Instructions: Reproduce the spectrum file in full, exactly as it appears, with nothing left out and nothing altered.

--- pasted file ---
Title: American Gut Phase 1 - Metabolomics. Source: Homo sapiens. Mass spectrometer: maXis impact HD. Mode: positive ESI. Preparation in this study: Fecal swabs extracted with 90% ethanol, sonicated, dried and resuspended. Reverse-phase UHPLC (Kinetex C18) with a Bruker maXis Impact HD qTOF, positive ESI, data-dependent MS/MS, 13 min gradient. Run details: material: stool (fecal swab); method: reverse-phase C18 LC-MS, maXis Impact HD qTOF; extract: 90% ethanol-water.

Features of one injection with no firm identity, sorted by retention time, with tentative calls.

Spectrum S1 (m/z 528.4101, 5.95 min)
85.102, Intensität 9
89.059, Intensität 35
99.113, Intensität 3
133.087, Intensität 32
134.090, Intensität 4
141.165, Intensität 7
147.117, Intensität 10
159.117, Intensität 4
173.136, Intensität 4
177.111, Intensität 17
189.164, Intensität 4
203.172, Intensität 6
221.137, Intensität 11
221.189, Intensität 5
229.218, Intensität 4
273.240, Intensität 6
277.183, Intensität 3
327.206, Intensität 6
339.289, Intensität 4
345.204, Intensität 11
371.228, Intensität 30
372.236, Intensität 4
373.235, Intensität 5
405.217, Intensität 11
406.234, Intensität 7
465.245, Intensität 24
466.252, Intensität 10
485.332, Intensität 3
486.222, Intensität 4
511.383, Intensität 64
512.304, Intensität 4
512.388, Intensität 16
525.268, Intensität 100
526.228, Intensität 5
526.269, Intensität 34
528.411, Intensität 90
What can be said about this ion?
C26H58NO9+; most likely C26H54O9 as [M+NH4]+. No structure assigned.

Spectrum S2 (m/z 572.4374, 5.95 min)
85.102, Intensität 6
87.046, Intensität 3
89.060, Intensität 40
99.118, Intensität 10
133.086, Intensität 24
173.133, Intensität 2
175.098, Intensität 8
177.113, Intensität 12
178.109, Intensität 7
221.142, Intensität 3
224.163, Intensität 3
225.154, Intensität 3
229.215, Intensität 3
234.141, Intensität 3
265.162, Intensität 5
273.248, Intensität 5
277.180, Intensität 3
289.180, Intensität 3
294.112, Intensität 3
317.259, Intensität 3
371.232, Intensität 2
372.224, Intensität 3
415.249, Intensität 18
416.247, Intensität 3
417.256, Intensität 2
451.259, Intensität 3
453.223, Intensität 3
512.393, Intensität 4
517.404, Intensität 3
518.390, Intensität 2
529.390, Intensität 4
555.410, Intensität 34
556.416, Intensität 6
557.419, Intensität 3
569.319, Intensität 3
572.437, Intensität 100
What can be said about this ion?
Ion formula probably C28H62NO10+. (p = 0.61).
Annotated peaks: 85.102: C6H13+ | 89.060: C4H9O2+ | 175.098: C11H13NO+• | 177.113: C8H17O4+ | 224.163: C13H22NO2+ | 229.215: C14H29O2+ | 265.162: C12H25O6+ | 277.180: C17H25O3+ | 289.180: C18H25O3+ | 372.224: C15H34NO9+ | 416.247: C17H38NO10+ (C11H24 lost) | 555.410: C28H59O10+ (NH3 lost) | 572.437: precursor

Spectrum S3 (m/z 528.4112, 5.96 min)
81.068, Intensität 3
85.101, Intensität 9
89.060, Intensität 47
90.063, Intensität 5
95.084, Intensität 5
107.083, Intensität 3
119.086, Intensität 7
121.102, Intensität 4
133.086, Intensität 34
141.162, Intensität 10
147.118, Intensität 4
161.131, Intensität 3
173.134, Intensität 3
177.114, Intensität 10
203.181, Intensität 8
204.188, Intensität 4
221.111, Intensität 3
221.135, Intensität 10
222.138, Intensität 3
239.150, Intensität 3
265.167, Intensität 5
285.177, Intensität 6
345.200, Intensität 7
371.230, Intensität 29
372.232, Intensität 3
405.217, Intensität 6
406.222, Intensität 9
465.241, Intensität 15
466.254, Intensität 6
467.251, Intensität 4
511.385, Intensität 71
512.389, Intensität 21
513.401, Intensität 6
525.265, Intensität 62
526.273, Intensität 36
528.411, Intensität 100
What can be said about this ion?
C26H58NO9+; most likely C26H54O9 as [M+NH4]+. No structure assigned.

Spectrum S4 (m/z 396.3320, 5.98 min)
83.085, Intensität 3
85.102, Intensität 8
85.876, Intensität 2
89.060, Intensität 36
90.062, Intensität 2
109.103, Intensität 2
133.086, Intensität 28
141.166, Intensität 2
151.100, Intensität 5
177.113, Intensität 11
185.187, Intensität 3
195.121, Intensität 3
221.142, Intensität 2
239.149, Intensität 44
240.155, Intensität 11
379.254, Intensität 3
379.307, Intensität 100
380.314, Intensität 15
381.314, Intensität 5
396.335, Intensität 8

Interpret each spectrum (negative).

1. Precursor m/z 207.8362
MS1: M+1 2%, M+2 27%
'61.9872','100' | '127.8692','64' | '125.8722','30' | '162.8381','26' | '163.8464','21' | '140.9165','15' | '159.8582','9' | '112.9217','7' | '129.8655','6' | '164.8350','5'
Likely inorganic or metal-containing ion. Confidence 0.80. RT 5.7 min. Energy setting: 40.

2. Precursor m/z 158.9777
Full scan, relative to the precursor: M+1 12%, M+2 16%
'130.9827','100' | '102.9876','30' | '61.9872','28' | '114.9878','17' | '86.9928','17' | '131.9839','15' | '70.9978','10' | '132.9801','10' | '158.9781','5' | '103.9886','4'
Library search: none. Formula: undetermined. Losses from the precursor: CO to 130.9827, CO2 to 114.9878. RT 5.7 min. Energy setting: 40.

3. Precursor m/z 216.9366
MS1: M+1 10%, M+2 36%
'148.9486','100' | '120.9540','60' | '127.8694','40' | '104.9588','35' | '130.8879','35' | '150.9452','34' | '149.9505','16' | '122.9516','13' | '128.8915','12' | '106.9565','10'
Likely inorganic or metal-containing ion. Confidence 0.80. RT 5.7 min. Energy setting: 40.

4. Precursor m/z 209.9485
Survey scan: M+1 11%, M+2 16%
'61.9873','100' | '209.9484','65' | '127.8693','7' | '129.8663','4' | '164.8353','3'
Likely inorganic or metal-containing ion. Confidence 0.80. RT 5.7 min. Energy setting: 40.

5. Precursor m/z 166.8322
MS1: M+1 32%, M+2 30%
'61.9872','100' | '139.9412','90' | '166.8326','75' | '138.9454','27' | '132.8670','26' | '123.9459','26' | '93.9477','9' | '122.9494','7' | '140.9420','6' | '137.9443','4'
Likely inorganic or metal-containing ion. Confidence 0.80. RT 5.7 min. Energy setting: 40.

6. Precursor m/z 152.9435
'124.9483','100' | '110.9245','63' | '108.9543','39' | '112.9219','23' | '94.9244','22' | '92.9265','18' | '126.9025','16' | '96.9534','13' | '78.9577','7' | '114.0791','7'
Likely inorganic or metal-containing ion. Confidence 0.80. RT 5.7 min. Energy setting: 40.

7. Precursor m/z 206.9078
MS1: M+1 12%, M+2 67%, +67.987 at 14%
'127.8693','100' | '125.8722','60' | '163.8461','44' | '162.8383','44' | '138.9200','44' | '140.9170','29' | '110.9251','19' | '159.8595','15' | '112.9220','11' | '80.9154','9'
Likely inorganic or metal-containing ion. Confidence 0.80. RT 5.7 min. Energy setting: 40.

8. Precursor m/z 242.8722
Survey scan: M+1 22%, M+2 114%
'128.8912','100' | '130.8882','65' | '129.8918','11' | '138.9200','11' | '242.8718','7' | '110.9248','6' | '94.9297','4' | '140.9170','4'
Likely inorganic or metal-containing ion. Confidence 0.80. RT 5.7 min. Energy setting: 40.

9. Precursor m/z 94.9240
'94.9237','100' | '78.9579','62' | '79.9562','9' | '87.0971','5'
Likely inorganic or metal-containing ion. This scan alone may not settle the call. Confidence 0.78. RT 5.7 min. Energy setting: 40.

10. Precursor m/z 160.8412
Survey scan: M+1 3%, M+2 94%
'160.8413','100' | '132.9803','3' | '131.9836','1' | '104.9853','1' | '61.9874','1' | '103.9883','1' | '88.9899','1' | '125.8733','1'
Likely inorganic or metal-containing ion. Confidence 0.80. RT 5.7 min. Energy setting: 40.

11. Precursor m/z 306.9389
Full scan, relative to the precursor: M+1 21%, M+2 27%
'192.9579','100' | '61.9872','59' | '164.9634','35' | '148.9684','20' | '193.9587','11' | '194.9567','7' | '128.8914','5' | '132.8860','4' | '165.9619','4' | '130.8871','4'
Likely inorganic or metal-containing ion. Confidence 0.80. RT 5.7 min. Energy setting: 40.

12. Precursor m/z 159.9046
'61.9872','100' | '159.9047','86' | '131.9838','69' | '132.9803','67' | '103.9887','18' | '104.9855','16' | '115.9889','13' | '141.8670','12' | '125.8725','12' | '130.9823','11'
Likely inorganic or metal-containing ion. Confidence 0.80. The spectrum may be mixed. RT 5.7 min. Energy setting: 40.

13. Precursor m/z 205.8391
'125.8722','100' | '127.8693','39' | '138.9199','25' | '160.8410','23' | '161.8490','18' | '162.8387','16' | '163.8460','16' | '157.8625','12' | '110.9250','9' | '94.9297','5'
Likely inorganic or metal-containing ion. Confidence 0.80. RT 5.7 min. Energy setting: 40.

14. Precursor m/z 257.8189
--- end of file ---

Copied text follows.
Title: American Gut Phase 1 - Metabolomics. Source: Homo sapiens. Mass spectrometer: maXis impact HD. Mode: positive ESI. Preparation in this study: Fecal swabs extracted with 90% ethanol, sonicated, dried and resuspended. Reverse-phase UHPLC (Kinetex C18) with a Bruker maXis Impact HD qTOF, positive ESI, data-dependent MS/MS, 13 min gradient. Run details: material: stool (fecal swab); method: reverse-phase C18 LC-MS, maXis Impact HD qTOF; extract: 90% ethanol-water.

Features of one injection with no firm identity, sorted by retention time, with tentative calls.

Spectrum S1 (m/z 528.4101, 5.95 min)
85.102, Intensität 9
89.059, Intensität 35
99.113, Intensität 3
133.087, Intensität 32
134.090, Intensität 4
141.165, Intensität 7
147.117, Intensität 10
159.117, Intensität 4
173.136, Intensität 4
177.111, Intensität 17
189.164, Intensität 4
203.172, Intensität 6
221.137, Intensität 11
221.189, Intensität 5
229.218, Intensität 4
273.240, Intensität 6
277.183, Intensität 3
327.206, Intensität 6
339.289, Intensität 4
345.204, Intensität 11
371.228, Intensität 30
372.236, Intensität 4
373.235, Intensität 5
405.217, Intensität 11
406.234, Intensität 7
465.245, Intensität 24
466.252, Intensität 10
485.332, Intensität 3
486.222, Intensität 4
511.383, Intensität 64
512.304, Intensität 4
512.388, Intensität 16
525.268, Intensität 100
526.228, Intensität 5
526.269, Intensität 34
528.411, Intensität 90
What can be said about this ion?
C26H58NO9+; most likely C26H54O9 as [M+NH4]+. No structure assigned.

Spectrum S2 (m/z 572.4374, 5.95 min)
85.102, Intensität 6
87.046, Intensität 3
89.060, Intensität 40
99.118, Intensität 10
133.086, Intensität 24
173.133, Intensität 2
175.098, Intensität 8
177.113, Intensität 12
178.109, Intensität 7
221.142, Intensität 3
224.163, Intensität 3
225.154, Intensität 3
229.215, Intensität 3
234.141, Intensität 3
265.162, Intensität 5
273.248, Intensität 5
277.180, Intensität 3
289.180, Intensität 3
294.112, Intensität 3
317.259, Intensität 3
371.232, Intensität 2
372.224, Intensität 3
415.249, Intensität 18
416.247, Intensität 3
417.256, Intensität 2
451.259, Intensität 3
453.223, Intensität 3
512.393, Intensität 4
517.404, Intensität 3
518.390, Intensität 2
529.390, Intensität 4
555.410, Intensität 34
556.416, Intensität 6
557.419, Intensität 3
569.319, Intensität 3
572.437, Intensität 100
What can be said about this ion?
Ion formula probably C28H62NO10+. (p = 0.61).
Annotated peaks: 85.102: C6H13+ | 89.060: C4H9O2+ | 175.098: C11H13NO+• | 177.113: C8H17O4+ | 224.163: C13H22NO2+ | 229.215: C14H29O2+ | 265.162: C12H25O6+ | 277.180: C17H25O3+ | 289.180: C18H25O3+ | 372.224: C15H34NO9+ | 416.247: C17H38NO10+ (C11H24 lost) | 555.410: C28H59O10+ (NH3 lost) | 572.437: precursor

Spectrum S3 (m/z 528.4112, 5.96 min)
81.068, Intensität 3
85.101, Intensität 9
89.060, Intensität 47
90.063, Intensität 5
95.084, Intensität 5
107.083, Intensität 3
119.086, Intensität 7
121.102, Intensität 4
133.086, Intensität 34
141.162, Intensität 10
147.118, Intensität 4
161.131, Intensität 3
173.134, Intensität 3
177.114, Intensität 10
203.181, Intensität 8
204.188, Intensität 4
221.111, Intensität 3
221.135, Intensität 10
222.138, Intensität 3
239.150, Intensität 3
265.167, Intensität 5
285.177, Intensität 6
345.200, Intensität 7
371.230, Intensität 29
372.232, Intensität 3
405.217, Intensität 6
406.222, Intensität 9
465.241, Intensität 15
466.254, Intensität 6
467.251, Intensität 4
511.385, Intensität 71
512.389, Intensität 21
513.401, Intensität 6
525.265, Intensität 62
526.273, Intensität 36
528.411, Intensität 100
What can be said about this ion?
C26H58NO9+; most likely C26H54O9 as [M+NH4]+. No structure assigned.

Spectrum S4 (m/z 396.3320, 5.98 min)
83.085, Intensität 3
85.102, Intensität 8
85.876, Intensität 2
89.060, Intensität 36
90.062, Intensität 2
109.103, Intensität 2
133.086, Intensität 28
141.166, Intensität 2
151.100, Intensität 5
177.113, Intensität 11
185.187, Intensität 3
195.121, Intensität 3
221.142, Intensität 2
239.149, Intensität 44
240.155, Intensität 11
379.254, Intensität 3
379.307, Intensität 100
380.314, Intensität 15
381.314, Intensität 5
396.335, Intensität 8

Interpret each spectrum (negative).

1. Precursor m/z 207.8362
MS1: M+1 2%, M+2 27%
'61.9872','100' | '127.8692','64' | '125.8722','30' | '162.8381','26' | '163.8464','21' | '140.9165','15' | '159.8582','9' | '112.9217','7' | '129.8655','6' | '164.8350','5'
Likely inorganic or metal-containing ion. Confidence 0.80. RT 5.7 min. Energy setting: 40.

2. Precursor m/z 158.9777
Full scan, relative to the precursor: M+1 12%, M+2 16%
'130.9827','100' | '102.9876','30' | '61.9872','28' | '114.9878','17' | '86.9928','17' | '131.9839','15' | '70.9978','10' | '132.9801','10' | '158.9781','5' | '103.9886','4'
Library search: none. Formula: undetermined. Losses from the precursor: CO to 130.9827, CO2 to 114.9878. RT 5.7 min. Energy setting: 40.

3. Precursor m/z 216.9366
MS1: M+1 10%, M+2 36%
'148.9486','100' | '120.9540','60' | '127.8694','40' | '104.9588','35' | '130.8879','35' | '150.9452','34' | '149.9505','16' | '122.9516','13' | '128.8915','12' | '106.9565','10'
Likely inorganic or metal-containing ion. Confidence 0.80. RT 5.7 min. Energy setting: 40.

4. Precursor m/z 209.9485
Survey scan: M+1 11%, M+2 16%
'61.9873','100' | '209.9484','65' | '127.8693','7' | '129.8663','4' | '164.8353','3'
Likely inorganic or metal-containing ion. Confidence 0.80. RT 5.7 min. Energy setting: 40.

5. Precursor m/z 166.8322
MS1: M+1 32%, M+2 30%
'61.9872','100' | '139.9412','90' | '166.8326','75' | '138.9454','27' | '132.8670','26' | '123.9459','26' | '93.9477','9' | '122.9494','7' | '140.9420','6' | '137.9443','4'
Likely inorganic or metal-containing ion. Confidence 0.80. RT 5.7 min. Energy setting: 40.

6. Precursor m/z 152.9435
'124.9483','100' | '110.9245','63' | '108.9543','39' | '112.9219','23' | '94.9244','22' | '92.9265','18' | '126.9025','16' | '96.9534','13' | '78.9577','7' | '114.0791','7'
Likely inorganic or metal-containing ion. Confidence 0.80. RT 5.7 min. Energy setting: 40.

7. Precursor m/z 206.9078
MS1: M+1 12%, M+2 67%, +67.987 at 14%
'127.8693','100' | '125.8722','60' | '163.8461','44' | '162.8383','44' | '138.9200','44' | '140.9170','29' | '110.9251','19' | '159.8595','15' | '112.9220','11' | '80.9154','9'
Likely inorganic or metal-containing ion. Confidence 0.80. RT 5.7 min. Energy setting: 40.

8. Precursor m/z 242.8722
Survey scan: M+1 22%, M+2 114%
'128.8912','100' | '130.8882','65' | '129.8918','11' | '138.9200','11' | '242.8718','7' | '110.9248','6' | '94.9297','4' | '140.9170','4'
Likely inorganic or metal-containing ion. Confidence 0.80. RT 5.7 min. Energy setting: 40.

9. Precursor m/z 94.9240
'94.9237','100' | '78.9579','62' | '79.9562','9' | '87.0971','5'
Likely inorganic or metal-containing ion. This scan alone may not settle the call. Confidence 0.78. RT 5.7 min. Energy setting: 40.

10. Precursor m/z 160.8412
Survey scan: M+1 3%, M+2 94%
'160.8413','100' | '132.9803','3' | '131.9836','1' | '104.9853','1' | '61.9874','1' | '103.9883','1' | '88.9899','1' | '125.8733','1'
Likely inorganic or metal-containing ion. Confidence 0.80. RT 5.7 min. Energy setting: 40.

11. Precursor m/z 306.9389
Full scan, relative to the precursor: M+1 21%, M+2 27%
'192.9579','100' | '61.9872','59' | '164.9634','35' | '148.9684','20' | '193.9587','11' | '194.9567','7' | '128.8914','5' | '132.8860','4' | '165.9619','4' | '130.8871','4'
Likely inorganic or metal-containing ion. Confidence 0.80. RT 5.7 min. Energy setting: 40.

12. Precursor m/z 159.9046
'61.9872','100' | '159.9047','86' | '131.9838','69' | '132.9803','67' | '103.9887','18' | '104.9855','16' | '115.9889','13' | '141.8670','12' | '125.8725','12' | '130.9823','11'
Likely inorganic or metal-containing ion. Confidence 0.80. The spectrum may be mixed. RT 5.7 min. Energy setting: 40.

13. Precursor m/z 205.8391
'125.8722','100' | '127.8693','39' | '138.9199','25' | '160.8410','23' | '161.8490','18' | '162.8387','16' | '163.8460','16' | '157.8625','12' | '110.9250','9' | '94.9297','5'
Likely inorganic or metal-containing ion. Confidence 0.80. RT 5.7 min. Energy setting: 40.

14. Precursor m/z 257.8189